Wide Prairie (Reissue)
Wide Prairie, Linda McCartney’s only solo album, was originally released in October 1998, roughly five months after her passing. It was an album that she had been working on for many years. During that time, Linda would record a song here and there, but she was content being a member of Wings, and was more interested in her family, photography, and eventually writing vegetarian cookbooks. The music, for her, was not a driving force. This is a pity, because she was a very talented writer, passionate singer and had a solid understanding of what songs to cover that suited her and her voice.
Of course Paul McCartney is all over this album, and he assembled the final product. For the most part he produced her and plays on the majority of the songs (with and without Wings). But it is the songs that McCartney has no involvement in that demonstrate that she had so much more musical talent for which she was ever given credit. Listen to the beautiful and heartbreaking “Endless Days”. Her voice is vulnerable and she creates the mood of the song with the sparse yet moving arrangement.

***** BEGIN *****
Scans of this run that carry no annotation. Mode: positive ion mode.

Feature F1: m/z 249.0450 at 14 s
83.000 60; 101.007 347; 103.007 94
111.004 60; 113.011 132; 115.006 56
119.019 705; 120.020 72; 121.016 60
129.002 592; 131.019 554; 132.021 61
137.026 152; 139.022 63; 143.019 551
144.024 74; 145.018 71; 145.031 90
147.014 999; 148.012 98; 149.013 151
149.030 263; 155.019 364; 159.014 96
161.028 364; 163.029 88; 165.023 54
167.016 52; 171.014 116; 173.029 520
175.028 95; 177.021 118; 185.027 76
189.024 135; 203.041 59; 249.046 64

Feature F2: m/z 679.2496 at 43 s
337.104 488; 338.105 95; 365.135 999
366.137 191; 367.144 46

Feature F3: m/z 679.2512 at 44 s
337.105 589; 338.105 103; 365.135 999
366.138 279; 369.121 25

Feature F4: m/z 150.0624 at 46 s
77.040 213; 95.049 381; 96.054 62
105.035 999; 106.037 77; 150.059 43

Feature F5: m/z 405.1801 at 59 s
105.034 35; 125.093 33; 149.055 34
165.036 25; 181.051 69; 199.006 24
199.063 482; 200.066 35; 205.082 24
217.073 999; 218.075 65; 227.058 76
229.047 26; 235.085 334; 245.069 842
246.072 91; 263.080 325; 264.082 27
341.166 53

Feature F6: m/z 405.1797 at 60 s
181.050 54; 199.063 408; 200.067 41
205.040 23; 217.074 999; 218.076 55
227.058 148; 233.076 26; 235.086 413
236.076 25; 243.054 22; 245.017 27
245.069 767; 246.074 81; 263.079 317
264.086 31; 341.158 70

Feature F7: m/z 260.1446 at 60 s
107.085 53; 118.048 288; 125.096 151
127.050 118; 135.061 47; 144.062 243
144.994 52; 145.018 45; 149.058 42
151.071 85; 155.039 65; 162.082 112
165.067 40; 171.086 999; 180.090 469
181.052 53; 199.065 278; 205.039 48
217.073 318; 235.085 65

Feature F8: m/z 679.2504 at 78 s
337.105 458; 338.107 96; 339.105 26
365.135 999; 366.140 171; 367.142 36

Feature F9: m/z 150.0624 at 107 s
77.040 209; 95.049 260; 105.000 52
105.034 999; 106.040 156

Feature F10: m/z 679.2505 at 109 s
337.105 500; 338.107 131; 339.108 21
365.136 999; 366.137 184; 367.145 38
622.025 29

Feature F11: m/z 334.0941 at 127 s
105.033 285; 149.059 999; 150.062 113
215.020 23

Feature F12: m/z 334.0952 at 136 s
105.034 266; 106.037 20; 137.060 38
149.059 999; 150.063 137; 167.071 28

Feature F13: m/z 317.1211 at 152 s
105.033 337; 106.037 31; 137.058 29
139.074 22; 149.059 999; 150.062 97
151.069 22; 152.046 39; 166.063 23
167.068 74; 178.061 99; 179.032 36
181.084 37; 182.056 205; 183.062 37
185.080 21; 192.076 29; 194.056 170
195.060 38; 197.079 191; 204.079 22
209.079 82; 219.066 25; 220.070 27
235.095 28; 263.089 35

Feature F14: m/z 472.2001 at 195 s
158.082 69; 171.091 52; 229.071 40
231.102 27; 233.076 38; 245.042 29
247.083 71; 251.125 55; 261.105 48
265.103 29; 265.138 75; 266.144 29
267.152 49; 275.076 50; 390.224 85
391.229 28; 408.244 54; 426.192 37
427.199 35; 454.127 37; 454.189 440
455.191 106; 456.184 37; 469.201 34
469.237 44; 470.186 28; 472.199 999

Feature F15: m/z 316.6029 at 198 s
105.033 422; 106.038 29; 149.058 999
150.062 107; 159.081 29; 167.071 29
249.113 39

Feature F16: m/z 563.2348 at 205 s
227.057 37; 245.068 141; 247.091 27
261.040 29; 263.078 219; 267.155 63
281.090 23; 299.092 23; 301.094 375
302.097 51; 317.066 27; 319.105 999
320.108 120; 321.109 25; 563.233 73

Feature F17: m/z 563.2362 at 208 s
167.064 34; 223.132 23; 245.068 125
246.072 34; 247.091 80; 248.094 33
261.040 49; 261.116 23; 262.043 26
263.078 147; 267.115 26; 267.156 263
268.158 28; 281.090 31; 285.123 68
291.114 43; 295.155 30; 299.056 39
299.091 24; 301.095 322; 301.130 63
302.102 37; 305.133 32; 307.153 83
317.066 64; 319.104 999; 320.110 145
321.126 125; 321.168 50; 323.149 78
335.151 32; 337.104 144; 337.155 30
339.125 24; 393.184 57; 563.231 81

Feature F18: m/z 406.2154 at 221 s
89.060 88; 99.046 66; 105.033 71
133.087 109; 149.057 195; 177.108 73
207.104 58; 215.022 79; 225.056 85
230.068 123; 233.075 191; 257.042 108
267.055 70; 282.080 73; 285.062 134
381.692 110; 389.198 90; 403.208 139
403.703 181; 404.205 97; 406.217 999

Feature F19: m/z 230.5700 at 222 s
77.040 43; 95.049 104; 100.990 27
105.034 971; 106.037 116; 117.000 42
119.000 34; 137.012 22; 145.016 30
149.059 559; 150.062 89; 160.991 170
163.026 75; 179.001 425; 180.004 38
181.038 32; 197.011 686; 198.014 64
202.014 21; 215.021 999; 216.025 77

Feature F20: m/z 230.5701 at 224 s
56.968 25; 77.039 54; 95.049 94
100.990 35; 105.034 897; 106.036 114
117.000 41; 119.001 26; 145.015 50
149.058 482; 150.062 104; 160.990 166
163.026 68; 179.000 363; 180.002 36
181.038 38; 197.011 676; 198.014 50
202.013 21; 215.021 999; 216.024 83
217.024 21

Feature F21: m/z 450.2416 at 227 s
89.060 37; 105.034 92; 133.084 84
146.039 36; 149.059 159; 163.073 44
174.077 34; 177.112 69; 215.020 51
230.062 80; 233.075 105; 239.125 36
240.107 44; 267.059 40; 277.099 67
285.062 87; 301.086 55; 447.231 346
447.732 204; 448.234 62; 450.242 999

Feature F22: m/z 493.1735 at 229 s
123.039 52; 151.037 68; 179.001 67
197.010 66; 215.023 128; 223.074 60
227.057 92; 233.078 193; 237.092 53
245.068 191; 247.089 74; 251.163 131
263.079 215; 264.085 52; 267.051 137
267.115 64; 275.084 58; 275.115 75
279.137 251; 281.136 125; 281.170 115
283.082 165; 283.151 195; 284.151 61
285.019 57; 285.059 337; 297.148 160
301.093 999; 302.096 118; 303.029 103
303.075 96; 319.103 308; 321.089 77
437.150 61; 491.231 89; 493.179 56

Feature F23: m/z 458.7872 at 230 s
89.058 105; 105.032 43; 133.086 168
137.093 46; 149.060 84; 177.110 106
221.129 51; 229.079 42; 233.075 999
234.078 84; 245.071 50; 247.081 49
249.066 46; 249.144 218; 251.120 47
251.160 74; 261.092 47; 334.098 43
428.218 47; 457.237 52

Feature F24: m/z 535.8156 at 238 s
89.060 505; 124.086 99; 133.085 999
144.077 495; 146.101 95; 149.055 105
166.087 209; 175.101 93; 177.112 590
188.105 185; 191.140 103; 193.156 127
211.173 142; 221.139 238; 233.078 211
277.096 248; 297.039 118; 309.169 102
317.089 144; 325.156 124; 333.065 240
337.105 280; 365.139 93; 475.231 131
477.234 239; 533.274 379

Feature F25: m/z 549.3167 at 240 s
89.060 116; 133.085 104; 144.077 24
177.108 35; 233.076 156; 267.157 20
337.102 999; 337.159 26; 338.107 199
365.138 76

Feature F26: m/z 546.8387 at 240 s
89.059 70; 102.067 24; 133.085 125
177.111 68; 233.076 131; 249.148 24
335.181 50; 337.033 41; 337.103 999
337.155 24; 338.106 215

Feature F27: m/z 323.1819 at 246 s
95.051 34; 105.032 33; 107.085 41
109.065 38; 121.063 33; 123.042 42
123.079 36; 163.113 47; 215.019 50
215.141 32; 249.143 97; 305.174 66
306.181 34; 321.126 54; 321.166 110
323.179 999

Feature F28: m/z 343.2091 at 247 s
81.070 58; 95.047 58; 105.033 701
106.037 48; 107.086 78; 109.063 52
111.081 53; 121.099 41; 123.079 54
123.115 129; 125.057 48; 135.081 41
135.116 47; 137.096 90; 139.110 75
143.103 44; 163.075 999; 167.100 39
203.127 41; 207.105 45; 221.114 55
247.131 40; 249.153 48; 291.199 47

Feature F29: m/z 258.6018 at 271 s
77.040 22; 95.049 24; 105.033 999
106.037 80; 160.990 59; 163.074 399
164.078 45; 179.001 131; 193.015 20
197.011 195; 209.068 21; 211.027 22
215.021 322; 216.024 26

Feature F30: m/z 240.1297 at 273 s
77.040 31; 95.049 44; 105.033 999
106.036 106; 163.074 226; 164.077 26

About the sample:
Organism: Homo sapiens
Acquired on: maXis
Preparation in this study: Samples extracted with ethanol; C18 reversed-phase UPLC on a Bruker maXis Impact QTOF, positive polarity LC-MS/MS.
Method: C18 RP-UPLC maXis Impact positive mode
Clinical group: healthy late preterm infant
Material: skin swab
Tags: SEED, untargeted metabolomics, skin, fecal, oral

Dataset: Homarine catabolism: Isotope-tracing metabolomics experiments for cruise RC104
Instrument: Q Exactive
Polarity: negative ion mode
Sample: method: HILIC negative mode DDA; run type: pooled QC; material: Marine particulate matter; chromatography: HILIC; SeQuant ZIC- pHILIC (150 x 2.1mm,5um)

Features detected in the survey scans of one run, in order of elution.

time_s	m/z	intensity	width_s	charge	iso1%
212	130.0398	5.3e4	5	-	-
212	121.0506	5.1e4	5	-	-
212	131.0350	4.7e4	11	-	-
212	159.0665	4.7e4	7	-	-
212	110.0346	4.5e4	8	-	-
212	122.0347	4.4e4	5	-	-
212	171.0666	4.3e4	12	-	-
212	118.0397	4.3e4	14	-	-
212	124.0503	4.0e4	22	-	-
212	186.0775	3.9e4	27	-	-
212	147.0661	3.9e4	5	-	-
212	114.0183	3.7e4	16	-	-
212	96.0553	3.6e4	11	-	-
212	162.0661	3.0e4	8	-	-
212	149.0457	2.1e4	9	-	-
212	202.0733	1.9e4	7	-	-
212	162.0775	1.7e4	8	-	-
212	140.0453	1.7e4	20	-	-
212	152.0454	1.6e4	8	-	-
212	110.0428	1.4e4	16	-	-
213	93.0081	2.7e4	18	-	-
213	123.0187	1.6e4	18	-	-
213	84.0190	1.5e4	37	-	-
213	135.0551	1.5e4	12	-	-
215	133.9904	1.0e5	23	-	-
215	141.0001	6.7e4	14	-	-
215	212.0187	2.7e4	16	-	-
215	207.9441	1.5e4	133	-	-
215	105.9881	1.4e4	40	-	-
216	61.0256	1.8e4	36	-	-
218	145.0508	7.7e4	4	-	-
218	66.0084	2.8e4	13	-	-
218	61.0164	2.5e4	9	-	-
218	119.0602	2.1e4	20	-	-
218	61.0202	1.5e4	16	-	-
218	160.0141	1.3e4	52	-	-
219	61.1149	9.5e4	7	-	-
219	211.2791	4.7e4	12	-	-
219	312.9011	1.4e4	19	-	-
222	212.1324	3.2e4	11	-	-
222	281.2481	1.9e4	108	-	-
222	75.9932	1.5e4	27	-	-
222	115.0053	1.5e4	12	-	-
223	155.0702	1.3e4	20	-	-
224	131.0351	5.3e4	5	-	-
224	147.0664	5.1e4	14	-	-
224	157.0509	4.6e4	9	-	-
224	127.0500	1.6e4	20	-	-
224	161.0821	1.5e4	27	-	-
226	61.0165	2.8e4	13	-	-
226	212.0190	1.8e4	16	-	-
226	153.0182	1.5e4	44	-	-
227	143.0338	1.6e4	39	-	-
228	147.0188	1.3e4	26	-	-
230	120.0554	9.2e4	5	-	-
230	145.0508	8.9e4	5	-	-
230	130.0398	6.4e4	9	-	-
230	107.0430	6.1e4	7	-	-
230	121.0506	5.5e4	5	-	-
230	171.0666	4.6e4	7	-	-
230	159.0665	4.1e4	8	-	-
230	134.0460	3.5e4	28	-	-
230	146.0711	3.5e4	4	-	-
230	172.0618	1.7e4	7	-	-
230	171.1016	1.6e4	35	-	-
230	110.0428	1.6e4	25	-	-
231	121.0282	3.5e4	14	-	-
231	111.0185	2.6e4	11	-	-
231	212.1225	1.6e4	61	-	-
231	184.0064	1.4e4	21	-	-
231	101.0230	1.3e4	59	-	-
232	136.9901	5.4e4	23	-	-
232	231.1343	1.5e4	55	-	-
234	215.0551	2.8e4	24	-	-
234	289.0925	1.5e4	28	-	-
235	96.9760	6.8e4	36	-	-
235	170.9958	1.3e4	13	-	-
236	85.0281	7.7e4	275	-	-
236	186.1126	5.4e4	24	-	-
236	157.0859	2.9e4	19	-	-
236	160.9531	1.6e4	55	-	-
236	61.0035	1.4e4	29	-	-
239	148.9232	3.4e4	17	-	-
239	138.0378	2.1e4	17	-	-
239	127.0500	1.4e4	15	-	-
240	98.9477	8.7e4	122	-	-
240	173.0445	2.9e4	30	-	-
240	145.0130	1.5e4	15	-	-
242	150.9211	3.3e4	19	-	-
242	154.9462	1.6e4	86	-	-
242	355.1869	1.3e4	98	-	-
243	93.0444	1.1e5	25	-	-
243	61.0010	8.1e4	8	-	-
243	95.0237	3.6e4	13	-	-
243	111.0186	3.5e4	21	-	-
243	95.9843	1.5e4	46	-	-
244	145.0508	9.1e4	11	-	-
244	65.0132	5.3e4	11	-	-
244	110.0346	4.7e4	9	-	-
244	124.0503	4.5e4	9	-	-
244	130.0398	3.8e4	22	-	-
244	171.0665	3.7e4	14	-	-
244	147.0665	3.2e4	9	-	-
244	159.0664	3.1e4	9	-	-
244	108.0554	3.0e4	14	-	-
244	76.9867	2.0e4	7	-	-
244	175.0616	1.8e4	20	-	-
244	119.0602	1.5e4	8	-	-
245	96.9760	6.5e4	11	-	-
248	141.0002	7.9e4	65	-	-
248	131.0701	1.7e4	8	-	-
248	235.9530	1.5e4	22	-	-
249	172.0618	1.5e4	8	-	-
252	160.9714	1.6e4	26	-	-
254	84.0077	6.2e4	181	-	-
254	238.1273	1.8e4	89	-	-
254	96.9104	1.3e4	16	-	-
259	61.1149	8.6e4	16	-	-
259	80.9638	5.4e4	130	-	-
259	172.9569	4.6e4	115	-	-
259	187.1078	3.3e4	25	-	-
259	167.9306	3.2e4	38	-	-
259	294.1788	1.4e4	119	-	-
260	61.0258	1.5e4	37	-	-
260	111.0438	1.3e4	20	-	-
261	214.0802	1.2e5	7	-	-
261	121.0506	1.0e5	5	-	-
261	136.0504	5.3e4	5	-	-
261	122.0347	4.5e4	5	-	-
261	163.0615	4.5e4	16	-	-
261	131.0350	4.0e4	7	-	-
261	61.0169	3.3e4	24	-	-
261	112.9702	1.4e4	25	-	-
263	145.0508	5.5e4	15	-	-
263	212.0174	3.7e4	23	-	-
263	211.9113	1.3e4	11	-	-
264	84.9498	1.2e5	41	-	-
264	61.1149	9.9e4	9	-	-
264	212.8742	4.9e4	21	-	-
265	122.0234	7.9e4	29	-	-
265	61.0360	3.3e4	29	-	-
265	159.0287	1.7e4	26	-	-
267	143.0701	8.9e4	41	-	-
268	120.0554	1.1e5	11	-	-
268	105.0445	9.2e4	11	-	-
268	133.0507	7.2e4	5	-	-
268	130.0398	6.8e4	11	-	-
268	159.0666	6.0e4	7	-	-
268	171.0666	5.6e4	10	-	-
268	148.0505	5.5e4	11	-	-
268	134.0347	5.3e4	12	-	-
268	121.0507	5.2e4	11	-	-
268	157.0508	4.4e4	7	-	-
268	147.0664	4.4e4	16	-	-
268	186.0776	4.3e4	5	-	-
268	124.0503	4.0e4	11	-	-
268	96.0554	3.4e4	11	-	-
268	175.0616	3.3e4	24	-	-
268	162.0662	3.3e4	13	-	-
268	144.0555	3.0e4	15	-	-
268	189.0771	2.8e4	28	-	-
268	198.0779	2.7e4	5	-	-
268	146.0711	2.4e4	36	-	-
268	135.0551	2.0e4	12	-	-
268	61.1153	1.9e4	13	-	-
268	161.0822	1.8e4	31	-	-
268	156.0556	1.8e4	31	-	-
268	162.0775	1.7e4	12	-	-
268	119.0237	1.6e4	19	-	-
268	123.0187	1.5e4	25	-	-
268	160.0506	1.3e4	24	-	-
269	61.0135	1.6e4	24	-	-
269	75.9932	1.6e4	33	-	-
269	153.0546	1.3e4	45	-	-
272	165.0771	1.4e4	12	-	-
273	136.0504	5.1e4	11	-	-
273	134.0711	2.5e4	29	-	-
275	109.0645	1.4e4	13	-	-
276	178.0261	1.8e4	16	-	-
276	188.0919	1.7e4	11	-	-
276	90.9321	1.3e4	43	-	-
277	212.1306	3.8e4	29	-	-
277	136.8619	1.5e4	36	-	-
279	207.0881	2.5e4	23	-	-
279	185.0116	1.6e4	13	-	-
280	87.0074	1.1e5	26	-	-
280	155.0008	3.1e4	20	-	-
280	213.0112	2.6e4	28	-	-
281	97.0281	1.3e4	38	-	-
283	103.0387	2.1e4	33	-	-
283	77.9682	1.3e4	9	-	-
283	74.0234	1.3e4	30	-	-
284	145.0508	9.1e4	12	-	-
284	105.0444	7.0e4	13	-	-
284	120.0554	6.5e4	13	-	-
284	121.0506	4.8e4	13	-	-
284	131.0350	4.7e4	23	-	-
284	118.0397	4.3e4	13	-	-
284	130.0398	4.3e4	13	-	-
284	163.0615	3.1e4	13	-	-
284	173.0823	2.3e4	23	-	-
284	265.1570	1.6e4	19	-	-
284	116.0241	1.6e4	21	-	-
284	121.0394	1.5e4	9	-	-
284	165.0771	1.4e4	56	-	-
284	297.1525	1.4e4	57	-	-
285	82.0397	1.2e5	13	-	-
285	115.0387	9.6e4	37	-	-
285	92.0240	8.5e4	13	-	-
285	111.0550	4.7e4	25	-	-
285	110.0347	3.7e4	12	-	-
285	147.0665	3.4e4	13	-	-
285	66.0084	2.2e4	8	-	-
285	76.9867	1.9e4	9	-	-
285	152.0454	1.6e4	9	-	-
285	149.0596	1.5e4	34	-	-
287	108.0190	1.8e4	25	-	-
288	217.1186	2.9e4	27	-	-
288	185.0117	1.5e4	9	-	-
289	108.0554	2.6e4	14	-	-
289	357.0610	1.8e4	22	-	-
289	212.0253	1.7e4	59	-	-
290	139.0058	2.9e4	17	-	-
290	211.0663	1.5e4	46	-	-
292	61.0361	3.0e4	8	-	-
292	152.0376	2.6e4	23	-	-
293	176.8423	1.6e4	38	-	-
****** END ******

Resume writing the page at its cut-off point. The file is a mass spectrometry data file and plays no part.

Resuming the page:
With Paul, she has the permission to rock out, yell, and become more punk than most punk artists of the last 30 years. Listen to “I Got Up” or “The Light Comes From Within”. On “The Light Comes From Within”, Linda addresses all of her detractors (“Oppression won’t win”) while calling out those who judge her (“You say I’m a hick. You’re fucking no one”). This is clearly someone who is comfortable with who she is and is able to express her anger in a brilliant song.
Some of the tracks had been previously released (“Seaside Woman”, a massive hit in Canada in 1977, “B-Side to Seaside”, and “Cook Of The House” from Wings At The The Speed Of Sound), and some have been available in different versions (“Cow”, “The White Coated Man”) but the majority of Wide Prairie are previously unheard songs written by Linda. There are a couple of covers (the charming “Sugartime” co-produced by Lee ‘Scratch’ Perry for example) that help round out the set.
Overall Wide Prairie is an utterly charming album, made with a great deal of love and passion by an often overlooked artist. The songs are all over the genre map, which makes the entire album that much more enjoyable. Yes, Paul McCartney is all over it, and much like another recent re-release (McGear), McCartney is using his position to shine a light on artists that may not otherwise get the attention they deserve. The sad thing about Wide Prairie is that it took Linda so long to put together that it ended up being her only album. A pity, really, as I think she had many more songs, stories and issues to address. But she used other platforms (such as photography and a new book of her Polaroids is about to be released and there is a retrospective of her career on tour in Europe) to express her environmental concerns and her enjoyment of life.
SPILL ALBUM REVIEW: LINDA McCARTNEY – WIDE PRAIRIE (REISSUE)